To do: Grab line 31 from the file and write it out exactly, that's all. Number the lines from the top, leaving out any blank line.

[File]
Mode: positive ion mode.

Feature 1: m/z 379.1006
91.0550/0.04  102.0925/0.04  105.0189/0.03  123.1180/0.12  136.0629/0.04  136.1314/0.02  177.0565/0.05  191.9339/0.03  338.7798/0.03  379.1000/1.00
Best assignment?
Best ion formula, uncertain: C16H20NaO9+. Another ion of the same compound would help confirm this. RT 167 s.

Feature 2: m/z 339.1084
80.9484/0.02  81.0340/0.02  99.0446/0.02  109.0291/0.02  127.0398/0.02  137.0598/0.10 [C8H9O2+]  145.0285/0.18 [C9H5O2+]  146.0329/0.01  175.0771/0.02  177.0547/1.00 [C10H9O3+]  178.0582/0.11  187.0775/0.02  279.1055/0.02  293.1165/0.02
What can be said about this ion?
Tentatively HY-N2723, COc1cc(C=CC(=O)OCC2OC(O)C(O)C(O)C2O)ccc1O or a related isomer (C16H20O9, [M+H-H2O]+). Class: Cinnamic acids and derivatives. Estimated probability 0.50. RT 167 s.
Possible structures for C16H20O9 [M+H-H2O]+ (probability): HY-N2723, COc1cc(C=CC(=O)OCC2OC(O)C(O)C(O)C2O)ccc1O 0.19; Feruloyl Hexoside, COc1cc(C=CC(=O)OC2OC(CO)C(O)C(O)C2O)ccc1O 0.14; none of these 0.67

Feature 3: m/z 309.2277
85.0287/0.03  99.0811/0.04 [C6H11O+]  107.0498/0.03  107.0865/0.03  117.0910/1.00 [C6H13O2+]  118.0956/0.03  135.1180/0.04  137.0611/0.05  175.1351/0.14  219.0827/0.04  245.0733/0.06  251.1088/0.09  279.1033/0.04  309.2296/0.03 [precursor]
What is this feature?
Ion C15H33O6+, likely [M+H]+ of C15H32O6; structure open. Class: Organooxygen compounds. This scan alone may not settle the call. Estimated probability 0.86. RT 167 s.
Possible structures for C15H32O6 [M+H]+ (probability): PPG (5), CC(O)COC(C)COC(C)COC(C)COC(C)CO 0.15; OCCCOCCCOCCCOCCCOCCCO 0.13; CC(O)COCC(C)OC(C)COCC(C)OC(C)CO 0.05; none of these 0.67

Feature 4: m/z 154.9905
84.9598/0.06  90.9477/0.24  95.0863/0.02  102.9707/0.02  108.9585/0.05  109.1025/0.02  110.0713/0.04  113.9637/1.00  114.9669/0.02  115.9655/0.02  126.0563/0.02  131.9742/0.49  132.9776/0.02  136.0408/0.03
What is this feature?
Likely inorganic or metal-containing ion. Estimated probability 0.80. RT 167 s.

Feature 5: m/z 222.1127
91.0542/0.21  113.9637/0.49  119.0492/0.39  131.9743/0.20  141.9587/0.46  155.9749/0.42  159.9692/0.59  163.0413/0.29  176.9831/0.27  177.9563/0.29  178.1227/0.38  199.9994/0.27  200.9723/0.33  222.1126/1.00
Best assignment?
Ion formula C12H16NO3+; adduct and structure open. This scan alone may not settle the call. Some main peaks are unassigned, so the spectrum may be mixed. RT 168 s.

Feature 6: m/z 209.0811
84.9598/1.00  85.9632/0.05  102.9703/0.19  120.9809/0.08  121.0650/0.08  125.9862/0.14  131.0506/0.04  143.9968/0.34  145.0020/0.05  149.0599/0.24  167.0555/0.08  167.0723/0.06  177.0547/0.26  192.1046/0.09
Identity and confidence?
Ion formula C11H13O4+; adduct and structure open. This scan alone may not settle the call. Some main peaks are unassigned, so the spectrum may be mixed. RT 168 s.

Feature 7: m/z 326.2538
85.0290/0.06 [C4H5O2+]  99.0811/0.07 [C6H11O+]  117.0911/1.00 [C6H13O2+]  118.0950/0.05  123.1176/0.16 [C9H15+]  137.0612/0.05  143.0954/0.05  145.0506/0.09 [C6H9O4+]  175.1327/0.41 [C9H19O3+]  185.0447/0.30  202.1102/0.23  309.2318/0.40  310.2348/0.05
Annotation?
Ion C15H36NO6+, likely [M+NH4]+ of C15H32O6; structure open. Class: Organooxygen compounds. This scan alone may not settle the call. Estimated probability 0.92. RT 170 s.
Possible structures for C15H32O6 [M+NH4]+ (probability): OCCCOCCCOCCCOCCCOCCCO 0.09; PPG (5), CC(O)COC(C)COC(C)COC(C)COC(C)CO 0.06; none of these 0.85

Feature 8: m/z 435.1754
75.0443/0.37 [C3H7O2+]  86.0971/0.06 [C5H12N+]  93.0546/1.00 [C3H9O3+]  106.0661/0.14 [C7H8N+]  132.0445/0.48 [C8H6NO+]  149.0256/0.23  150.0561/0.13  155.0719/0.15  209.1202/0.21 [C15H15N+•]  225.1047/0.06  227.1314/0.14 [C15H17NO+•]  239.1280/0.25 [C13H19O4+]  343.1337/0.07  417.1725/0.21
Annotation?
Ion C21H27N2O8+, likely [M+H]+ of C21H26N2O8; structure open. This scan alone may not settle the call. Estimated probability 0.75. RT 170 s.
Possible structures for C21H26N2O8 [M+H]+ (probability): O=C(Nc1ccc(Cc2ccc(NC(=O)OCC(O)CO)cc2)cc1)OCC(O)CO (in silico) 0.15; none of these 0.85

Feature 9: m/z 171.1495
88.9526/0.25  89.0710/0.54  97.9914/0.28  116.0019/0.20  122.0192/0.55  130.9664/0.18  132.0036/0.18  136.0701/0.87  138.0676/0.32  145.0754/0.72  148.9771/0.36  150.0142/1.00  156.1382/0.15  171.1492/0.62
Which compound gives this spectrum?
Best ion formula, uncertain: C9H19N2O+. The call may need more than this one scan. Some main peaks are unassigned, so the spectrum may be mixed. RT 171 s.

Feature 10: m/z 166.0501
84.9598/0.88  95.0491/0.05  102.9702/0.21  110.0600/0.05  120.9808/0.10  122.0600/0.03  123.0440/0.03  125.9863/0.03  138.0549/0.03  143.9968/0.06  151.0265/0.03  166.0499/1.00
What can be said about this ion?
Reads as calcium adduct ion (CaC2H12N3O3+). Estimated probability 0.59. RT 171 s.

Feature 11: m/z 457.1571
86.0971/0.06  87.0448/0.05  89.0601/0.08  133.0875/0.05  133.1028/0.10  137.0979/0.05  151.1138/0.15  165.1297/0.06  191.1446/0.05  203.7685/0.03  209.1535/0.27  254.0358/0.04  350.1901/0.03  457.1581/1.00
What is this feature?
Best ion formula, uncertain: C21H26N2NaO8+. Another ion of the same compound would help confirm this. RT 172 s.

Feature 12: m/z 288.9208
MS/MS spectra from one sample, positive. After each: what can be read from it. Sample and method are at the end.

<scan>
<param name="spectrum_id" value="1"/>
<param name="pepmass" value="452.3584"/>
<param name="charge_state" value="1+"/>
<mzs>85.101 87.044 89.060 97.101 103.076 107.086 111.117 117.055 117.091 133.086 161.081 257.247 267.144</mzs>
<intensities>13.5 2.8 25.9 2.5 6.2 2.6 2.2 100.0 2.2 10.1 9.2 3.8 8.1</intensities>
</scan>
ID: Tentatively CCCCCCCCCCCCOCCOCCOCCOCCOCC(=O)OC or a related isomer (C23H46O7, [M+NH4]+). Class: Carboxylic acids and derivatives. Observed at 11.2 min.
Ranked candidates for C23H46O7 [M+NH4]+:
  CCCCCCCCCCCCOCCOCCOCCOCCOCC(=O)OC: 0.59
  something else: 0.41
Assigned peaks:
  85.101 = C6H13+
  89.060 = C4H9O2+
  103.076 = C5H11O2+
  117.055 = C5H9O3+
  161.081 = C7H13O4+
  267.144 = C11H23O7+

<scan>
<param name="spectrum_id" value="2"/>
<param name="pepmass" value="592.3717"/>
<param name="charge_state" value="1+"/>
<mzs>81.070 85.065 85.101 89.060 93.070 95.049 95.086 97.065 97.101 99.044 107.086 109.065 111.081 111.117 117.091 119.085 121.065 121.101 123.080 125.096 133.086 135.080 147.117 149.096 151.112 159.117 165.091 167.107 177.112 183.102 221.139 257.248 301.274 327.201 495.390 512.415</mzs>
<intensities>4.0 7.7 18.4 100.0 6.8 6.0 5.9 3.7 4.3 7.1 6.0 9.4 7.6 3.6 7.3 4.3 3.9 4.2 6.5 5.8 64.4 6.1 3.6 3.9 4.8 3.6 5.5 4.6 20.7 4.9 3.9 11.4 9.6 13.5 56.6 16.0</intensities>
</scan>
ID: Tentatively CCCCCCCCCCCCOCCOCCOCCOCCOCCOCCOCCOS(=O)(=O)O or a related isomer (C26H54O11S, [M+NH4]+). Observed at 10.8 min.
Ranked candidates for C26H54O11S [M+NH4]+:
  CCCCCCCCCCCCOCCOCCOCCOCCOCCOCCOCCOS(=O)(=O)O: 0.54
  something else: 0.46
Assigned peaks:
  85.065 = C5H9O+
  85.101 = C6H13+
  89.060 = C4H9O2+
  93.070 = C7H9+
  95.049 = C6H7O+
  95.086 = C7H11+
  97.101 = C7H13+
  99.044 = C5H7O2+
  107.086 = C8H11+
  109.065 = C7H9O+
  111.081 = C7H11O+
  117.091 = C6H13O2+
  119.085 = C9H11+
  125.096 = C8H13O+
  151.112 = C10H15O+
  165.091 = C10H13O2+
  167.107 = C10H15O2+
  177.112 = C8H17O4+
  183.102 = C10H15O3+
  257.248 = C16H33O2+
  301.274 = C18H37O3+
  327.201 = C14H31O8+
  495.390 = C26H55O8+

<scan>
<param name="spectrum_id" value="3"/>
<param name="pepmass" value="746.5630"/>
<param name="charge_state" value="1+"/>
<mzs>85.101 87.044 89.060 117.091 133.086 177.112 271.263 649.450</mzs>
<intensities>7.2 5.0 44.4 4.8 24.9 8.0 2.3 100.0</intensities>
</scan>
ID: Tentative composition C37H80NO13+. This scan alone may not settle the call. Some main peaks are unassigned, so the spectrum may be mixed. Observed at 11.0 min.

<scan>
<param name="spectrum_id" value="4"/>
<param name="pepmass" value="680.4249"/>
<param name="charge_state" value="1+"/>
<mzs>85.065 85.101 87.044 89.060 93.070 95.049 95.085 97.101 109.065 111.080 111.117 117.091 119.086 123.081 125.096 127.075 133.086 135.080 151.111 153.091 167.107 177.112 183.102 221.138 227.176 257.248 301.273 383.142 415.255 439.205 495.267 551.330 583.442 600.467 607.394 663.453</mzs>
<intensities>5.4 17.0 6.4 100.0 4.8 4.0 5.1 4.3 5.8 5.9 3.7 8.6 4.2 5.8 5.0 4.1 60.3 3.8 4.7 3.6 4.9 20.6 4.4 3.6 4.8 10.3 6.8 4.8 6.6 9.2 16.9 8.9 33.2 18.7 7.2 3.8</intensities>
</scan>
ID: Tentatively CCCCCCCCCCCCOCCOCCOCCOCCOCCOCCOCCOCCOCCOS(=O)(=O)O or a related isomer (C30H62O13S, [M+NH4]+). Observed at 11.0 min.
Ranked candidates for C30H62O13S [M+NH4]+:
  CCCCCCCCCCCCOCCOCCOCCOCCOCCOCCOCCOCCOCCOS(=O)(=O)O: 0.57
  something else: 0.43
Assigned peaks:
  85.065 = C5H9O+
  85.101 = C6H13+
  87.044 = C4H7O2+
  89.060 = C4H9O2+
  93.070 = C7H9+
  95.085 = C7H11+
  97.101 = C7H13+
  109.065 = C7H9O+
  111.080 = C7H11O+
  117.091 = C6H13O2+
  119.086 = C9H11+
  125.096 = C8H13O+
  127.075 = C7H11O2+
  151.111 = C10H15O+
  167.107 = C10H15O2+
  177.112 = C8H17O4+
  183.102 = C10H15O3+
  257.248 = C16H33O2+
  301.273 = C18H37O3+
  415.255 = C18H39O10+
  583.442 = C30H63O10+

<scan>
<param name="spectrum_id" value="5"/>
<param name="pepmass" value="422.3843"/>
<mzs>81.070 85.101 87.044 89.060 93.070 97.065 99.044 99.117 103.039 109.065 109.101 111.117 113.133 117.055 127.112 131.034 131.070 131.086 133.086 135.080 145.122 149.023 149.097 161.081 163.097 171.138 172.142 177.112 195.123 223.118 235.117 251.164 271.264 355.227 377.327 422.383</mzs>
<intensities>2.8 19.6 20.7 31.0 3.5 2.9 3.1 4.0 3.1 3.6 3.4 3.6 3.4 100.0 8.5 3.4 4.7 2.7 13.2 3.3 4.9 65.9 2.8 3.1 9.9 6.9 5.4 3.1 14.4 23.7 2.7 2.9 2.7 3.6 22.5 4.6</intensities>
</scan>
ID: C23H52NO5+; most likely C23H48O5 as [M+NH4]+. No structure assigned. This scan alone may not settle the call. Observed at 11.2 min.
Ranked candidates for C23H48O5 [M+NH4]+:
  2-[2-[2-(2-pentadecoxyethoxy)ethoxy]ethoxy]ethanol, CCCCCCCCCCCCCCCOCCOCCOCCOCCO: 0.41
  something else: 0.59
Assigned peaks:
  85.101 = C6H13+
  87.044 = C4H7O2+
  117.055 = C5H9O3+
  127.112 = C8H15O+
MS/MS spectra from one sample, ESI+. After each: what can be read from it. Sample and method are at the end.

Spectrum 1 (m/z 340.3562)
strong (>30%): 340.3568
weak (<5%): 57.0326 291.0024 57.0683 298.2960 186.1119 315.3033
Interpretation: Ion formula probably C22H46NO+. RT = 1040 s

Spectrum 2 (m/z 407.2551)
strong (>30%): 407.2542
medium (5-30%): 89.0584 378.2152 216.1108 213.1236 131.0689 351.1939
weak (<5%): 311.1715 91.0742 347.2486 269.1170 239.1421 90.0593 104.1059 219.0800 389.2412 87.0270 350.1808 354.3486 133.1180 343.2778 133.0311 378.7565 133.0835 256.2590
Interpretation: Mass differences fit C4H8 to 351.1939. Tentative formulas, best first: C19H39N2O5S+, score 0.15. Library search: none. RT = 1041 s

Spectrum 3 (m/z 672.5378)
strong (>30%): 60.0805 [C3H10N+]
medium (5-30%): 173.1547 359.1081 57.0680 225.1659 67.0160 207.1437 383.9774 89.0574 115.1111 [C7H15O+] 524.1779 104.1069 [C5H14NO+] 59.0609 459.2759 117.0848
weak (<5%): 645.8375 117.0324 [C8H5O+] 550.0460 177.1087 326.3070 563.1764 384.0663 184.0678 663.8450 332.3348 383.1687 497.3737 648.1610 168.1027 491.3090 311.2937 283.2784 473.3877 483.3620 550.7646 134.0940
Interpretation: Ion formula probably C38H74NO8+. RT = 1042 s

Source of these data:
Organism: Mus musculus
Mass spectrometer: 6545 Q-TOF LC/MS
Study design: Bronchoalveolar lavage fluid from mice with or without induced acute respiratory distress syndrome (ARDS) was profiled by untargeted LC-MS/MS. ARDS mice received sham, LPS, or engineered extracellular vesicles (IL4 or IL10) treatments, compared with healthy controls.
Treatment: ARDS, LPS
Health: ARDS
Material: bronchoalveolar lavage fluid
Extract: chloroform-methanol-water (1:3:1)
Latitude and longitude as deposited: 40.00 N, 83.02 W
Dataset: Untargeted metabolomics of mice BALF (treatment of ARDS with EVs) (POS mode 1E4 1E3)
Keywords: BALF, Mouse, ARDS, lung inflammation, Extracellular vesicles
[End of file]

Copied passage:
Ion C15H36NO6+, likely [M+NH4]+ of C15H32O6; structure open. Class: Organooxygen compounds. This scan alone may not settle the call. Estimated probability 0.92. RT 170 s.